Representative democracies are failing because too often governments violate the will of the people

It is urgent because the deterioration of representative democracy may turn the people to non-democratic regimes of the right of the left. This has happened many times before.

In a representative democracy, it can happen that most voters may be against the government; if an election were to take place, the party in power would lose. But it does not matter, even if 90% of the voters are against what the government wants to do, they have no formal mechanisms and procedures to stop it.

This means that in a representative democracy a government can carry on without the support of most voters, even against their will; how can that be a democracy?

Democracy is “government by the people,” or, as President Lincoln and others put it: “Government of the people, by the people, for the people.”

In a democracy, the government must not be able to make even one decision against the will of the majority.

Representative democracies must put in place mechanisms to put the will of the people above the will of the politicians.

The Swiss used to have representative democracy too, they changed that forever, the trigger was also a pandemic…

They have now four mechanisms to empower voters to prevail over the politicians.

First, they have the popular initiative. It allows the people to change the constitution. The people can do it without the support of politicians, even against their will.

To launch a national referendum on an initiative, its proponents have to collect 100 000 signatures in less than 18 months. 100 000 signatures are about 1% of the population of Switzerland. This is very important; you may know that in some countries with forms of direct democracy, they require a much higher percentage of signatures; this makes signature collection very difficult and has the effect of killing the process before it starts.

Once the proponents of the referendum collected the signatures, the national referendum takes place; the people decide. The executive, the legislative, have to accept the decision and make it stick. The only challenge allowed is another referendum on the same issue.

Before the referendum takes place, politicians can make a counter proposal to the people launching the initiative. These people may reject or accept the counter proposal. If they accept it, they withdraw the initiative, and no vote takes place.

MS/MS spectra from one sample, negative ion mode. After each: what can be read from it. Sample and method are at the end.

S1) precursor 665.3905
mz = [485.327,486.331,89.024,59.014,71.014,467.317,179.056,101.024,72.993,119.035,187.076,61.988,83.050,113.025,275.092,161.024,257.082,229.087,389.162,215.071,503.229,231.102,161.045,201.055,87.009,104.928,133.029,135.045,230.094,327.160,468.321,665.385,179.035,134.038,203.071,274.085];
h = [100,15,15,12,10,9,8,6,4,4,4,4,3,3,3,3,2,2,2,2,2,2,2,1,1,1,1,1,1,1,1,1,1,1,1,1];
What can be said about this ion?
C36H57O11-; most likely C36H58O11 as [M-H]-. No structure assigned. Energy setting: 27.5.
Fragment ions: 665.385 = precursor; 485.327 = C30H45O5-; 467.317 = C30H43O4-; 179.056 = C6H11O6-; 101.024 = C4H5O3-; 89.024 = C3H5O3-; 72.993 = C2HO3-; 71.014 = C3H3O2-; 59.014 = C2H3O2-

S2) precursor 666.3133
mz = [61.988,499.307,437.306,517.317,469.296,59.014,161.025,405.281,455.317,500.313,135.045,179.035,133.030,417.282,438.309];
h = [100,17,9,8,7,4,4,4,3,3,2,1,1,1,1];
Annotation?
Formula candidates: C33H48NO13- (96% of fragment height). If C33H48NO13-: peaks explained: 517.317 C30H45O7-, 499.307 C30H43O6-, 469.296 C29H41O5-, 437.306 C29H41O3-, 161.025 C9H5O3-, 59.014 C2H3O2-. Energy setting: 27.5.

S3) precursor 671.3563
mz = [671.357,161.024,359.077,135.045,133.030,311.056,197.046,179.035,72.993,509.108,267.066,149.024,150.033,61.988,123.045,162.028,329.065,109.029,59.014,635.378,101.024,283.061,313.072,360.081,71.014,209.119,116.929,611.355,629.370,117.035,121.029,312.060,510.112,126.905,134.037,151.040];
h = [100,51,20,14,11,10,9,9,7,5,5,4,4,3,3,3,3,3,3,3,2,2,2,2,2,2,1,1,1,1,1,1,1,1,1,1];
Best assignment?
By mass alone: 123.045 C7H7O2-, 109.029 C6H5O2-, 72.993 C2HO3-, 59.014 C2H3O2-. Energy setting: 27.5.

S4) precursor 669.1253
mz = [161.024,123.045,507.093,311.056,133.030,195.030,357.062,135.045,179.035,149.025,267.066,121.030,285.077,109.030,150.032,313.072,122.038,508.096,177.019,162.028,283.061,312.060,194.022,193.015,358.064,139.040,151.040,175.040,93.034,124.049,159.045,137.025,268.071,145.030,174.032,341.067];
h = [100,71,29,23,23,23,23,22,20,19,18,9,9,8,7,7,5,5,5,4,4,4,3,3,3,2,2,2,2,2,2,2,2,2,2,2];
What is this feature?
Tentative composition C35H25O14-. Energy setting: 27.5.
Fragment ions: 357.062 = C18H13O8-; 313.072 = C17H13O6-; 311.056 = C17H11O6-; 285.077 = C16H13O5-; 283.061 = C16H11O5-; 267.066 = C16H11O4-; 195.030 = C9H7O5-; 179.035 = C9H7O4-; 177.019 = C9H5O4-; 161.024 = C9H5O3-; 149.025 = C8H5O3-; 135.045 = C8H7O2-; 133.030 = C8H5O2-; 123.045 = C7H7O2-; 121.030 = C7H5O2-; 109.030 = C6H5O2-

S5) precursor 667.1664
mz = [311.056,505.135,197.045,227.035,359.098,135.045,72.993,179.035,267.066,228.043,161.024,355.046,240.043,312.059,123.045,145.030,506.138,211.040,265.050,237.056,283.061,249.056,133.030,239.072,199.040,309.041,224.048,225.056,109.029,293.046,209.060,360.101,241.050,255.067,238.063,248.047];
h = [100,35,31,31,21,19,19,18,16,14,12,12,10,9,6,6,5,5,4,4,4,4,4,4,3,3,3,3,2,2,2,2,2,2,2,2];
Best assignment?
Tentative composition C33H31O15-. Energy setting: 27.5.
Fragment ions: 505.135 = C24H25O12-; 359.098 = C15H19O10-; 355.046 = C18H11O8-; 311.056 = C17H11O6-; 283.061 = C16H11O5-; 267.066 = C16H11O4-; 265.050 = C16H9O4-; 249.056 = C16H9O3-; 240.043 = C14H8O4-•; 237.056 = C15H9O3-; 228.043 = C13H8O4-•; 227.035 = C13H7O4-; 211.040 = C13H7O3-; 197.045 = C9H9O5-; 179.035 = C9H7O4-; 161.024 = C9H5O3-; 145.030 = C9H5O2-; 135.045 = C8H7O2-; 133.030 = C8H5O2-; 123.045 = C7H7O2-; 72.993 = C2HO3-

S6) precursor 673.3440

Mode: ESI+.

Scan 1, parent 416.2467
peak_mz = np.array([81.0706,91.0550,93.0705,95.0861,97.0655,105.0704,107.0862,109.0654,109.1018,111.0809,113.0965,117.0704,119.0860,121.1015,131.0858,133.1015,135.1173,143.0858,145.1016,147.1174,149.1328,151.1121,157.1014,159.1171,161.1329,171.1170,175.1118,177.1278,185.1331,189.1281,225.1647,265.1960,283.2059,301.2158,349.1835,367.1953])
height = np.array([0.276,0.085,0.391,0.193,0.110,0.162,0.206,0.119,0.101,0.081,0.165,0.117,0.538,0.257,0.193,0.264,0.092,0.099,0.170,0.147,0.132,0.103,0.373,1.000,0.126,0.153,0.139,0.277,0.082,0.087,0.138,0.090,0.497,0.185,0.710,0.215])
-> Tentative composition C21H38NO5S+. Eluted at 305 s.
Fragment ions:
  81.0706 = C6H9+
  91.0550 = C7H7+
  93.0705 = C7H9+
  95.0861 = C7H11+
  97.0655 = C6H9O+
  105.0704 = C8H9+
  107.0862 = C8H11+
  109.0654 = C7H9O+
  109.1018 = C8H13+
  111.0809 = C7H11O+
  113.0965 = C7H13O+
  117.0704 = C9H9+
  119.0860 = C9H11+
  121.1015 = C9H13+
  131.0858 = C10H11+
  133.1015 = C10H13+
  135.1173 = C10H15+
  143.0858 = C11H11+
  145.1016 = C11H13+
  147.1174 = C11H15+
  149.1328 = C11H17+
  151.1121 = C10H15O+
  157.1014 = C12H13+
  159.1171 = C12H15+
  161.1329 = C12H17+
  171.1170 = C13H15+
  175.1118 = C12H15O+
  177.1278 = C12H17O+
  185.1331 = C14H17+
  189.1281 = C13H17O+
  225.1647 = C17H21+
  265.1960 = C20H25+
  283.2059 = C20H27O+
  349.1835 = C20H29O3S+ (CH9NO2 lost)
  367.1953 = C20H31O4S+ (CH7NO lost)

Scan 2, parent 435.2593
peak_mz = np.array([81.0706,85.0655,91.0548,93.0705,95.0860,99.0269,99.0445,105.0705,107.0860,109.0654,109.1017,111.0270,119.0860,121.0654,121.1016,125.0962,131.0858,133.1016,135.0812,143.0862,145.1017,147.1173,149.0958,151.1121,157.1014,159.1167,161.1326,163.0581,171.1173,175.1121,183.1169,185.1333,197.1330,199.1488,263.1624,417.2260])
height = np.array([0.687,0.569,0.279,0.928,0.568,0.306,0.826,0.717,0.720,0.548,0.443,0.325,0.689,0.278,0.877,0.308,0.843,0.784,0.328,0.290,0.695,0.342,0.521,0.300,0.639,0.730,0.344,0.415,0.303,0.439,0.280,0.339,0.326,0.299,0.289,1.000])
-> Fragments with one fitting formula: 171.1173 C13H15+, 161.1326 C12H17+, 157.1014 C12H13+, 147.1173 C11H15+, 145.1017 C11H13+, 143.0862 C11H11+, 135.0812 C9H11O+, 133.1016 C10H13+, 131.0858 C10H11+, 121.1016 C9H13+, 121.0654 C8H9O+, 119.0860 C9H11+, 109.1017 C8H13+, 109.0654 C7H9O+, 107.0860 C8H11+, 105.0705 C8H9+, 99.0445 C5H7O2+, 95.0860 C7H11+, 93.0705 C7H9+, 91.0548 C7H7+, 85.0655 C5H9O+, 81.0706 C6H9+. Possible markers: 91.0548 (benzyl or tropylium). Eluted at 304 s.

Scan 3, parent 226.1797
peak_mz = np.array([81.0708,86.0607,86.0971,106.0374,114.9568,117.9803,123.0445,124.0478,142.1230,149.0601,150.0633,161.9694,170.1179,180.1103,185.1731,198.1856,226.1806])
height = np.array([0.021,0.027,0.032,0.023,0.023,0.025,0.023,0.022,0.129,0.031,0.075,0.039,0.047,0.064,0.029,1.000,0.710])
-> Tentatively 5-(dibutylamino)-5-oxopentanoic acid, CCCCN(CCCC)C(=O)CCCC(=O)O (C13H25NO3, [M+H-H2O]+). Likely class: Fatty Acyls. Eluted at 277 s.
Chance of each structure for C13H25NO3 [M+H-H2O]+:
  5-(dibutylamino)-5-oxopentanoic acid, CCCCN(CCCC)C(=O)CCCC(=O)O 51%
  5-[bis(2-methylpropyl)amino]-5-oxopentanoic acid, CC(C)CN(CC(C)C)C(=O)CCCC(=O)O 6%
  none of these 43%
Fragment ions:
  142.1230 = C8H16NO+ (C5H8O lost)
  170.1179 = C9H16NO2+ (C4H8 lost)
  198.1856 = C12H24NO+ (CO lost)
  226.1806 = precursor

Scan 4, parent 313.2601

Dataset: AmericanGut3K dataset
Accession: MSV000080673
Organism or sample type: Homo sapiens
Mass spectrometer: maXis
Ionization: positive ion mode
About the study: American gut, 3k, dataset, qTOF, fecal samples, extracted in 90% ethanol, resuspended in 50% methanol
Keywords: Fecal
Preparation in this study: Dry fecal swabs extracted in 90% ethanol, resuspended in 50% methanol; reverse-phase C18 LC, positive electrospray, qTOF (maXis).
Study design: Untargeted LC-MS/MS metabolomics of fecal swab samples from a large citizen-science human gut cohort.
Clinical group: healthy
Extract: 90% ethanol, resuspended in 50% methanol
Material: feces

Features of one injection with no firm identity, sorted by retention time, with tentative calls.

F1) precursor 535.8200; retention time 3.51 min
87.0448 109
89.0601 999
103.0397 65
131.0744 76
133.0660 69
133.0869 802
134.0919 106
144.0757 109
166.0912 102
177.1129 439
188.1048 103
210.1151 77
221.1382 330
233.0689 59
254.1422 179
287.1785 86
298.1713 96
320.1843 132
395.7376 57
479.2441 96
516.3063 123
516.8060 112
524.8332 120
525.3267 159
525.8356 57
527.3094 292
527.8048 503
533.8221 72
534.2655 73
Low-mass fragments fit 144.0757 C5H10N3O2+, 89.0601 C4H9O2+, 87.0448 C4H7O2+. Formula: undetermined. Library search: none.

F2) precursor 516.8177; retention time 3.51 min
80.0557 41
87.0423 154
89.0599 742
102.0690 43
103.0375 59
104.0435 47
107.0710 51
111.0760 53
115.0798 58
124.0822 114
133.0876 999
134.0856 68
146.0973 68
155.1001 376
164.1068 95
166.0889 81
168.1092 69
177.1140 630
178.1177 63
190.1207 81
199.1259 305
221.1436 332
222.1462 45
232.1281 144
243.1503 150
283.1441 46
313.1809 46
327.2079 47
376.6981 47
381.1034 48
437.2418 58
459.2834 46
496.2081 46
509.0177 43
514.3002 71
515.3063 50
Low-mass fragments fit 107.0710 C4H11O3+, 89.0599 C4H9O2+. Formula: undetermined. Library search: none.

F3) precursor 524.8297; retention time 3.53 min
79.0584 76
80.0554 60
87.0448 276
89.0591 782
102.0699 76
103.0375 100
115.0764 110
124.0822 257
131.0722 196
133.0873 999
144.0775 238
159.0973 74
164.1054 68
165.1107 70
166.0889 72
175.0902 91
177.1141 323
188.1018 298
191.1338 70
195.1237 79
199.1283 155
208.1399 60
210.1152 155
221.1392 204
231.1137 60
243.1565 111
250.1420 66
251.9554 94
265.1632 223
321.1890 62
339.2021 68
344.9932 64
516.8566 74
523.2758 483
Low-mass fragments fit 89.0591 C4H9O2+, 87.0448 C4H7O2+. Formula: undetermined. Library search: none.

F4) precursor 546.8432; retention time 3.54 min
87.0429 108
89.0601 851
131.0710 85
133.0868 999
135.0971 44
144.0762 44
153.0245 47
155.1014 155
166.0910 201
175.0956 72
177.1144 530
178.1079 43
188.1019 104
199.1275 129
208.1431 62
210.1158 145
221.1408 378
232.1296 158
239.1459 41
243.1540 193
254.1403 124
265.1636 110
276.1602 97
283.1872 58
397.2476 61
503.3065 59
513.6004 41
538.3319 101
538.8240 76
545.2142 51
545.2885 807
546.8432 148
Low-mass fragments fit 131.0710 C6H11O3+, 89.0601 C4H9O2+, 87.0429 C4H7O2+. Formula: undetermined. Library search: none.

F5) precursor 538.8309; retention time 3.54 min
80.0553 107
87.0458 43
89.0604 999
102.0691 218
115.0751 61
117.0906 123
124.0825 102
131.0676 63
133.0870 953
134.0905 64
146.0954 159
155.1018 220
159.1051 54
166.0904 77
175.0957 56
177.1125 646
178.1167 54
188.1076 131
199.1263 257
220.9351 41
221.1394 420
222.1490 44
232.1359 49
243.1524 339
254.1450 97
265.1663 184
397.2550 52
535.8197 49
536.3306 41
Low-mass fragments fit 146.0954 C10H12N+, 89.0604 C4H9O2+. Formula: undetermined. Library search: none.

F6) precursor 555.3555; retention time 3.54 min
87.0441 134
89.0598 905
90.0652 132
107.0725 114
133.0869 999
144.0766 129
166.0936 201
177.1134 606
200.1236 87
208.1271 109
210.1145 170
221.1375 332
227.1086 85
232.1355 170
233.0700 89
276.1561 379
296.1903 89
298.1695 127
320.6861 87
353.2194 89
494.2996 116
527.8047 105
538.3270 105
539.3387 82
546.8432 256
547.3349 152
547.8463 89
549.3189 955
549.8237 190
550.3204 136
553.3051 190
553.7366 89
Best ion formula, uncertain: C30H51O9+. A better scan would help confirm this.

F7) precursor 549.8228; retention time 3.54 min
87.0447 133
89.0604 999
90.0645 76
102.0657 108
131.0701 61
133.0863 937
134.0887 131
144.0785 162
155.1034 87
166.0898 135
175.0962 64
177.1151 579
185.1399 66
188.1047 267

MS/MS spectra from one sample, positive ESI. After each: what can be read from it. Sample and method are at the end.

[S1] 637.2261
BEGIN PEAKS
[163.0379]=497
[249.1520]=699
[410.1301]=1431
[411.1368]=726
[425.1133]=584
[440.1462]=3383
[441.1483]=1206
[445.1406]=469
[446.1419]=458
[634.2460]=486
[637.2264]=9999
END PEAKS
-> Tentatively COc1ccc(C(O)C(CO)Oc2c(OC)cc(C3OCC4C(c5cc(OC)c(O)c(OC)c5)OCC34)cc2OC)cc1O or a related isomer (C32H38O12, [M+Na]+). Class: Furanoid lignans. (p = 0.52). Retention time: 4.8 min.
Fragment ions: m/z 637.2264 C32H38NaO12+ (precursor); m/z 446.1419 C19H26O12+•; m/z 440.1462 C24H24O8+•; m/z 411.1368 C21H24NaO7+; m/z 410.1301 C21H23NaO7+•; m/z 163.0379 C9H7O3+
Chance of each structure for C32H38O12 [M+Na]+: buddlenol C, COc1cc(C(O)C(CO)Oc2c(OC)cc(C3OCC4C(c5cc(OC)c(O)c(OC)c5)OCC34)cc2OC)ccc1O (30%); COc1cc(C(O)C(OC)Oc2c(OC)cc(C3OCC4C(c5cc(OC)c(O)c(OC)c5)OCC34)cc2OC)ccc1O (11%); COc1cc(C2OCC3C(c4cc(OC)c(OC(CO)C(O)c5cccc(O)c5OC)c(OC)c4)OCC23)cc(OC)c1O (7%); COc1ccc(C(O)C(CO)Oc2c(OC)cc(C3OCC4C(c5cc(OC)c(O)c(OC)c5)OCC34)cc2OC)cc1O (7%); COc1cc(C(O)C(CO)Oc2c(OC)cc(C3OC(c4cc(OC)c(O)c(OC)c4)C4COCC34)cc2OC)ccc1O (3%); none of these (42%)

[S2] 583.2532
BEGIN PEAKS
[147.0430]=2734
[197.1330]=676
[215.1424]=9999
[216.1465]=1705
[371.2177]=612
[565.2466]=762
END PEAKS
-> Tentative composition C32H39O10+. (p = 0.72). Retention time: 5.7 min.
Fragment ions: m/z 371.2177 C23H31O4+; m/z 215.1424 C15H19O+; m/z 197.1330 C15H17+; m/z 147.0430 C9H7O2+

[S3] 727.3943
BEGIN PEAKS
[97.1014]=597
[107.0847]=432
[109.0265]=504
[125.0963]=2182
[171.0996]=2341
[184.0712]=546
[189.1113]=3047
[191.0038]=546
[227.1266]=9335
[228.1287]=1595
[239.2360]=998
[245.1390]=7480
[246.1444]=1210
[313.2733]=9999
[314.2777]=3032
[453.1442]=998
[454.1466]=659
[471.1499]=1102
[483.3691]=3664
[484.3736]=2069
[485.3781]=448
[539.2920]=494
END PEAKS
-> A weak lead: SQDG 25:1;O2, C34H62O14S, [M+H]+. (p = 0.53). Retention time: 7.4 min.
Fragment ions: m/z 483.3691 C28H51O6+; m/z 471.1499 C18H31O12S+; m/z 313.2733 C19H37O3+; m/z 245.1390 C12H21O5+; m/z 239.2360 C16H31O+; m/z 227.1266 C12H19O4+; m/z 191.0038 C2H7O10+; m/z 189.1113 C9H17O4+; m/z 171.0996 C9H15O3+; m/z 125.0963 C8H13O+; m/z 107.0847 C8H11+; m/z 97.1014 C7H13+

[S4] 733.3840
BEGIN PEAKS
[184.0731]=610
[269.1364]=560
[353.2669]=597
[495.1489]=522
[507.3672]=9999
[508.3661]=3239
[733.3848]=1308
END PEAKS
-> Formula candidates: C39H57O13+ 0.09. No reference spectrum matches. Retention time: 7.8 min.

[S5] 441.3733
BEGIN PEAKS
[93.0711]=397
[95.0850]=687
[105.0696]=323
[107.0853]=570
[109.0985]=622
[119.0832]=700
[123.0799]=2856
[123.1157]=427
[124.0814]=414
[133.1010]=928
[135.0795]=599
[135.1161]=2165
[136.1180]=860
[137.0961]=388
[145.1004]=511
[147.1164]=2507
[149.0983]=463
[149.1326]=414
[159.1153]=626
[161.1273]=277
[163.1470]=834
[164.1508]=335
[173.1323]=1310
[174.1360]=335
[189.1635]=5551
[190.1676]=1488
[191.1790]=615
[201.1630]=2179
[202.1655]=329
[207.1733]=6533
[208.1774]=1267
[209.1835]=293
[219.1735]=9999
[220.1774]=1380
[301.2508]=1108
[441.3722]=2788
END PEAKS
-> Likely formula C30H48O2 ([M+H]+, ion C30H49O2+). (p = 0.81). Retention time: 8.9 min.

Another tool Swiss voters have is the optional referendum. With this tool, the Swiss people can stop any law passed by the legislature.

In most cases, the people do not object to the laws passed. But this happens because of the power voters have to stop any law. This power keeps Swiss politicians very aware they have to pass only laws acceptable to the voters.

To launch the optional referendum, its proponents must collect 50 000 signatures within 100 days of the publication of the law.

The Swiss have a third tool to control politicians; it is the mandatory referendum.

Here, the people do not have to collect signatures; the mandatory referendum kicks in when the politicians want to change the constitution. There must a popular referendum on any proposal the politicians make to change the constitution.

But they even have fourth tool; the Swiss people have to approve any international treaty, the executive can not do it on its own.

As you see, the Swiss have turned the tables on politicians; what the Swiss did is radically reform representative democracy by introducing powerful instruments of direct democracy. They kept the elected representatives but they inverted the pyramid of power; at the top, instead of the politicians, the people sit.

If you want you and your fellow voters to have a functioning democracy from election to election, you will have to push until your politicians agree to put in place measures similar to Switzerland’s, or better.

If you do not do that you are contributing to the deterioration of democracy in your country. Populism is just the first symptom democracy is not really working.

Victor Lopez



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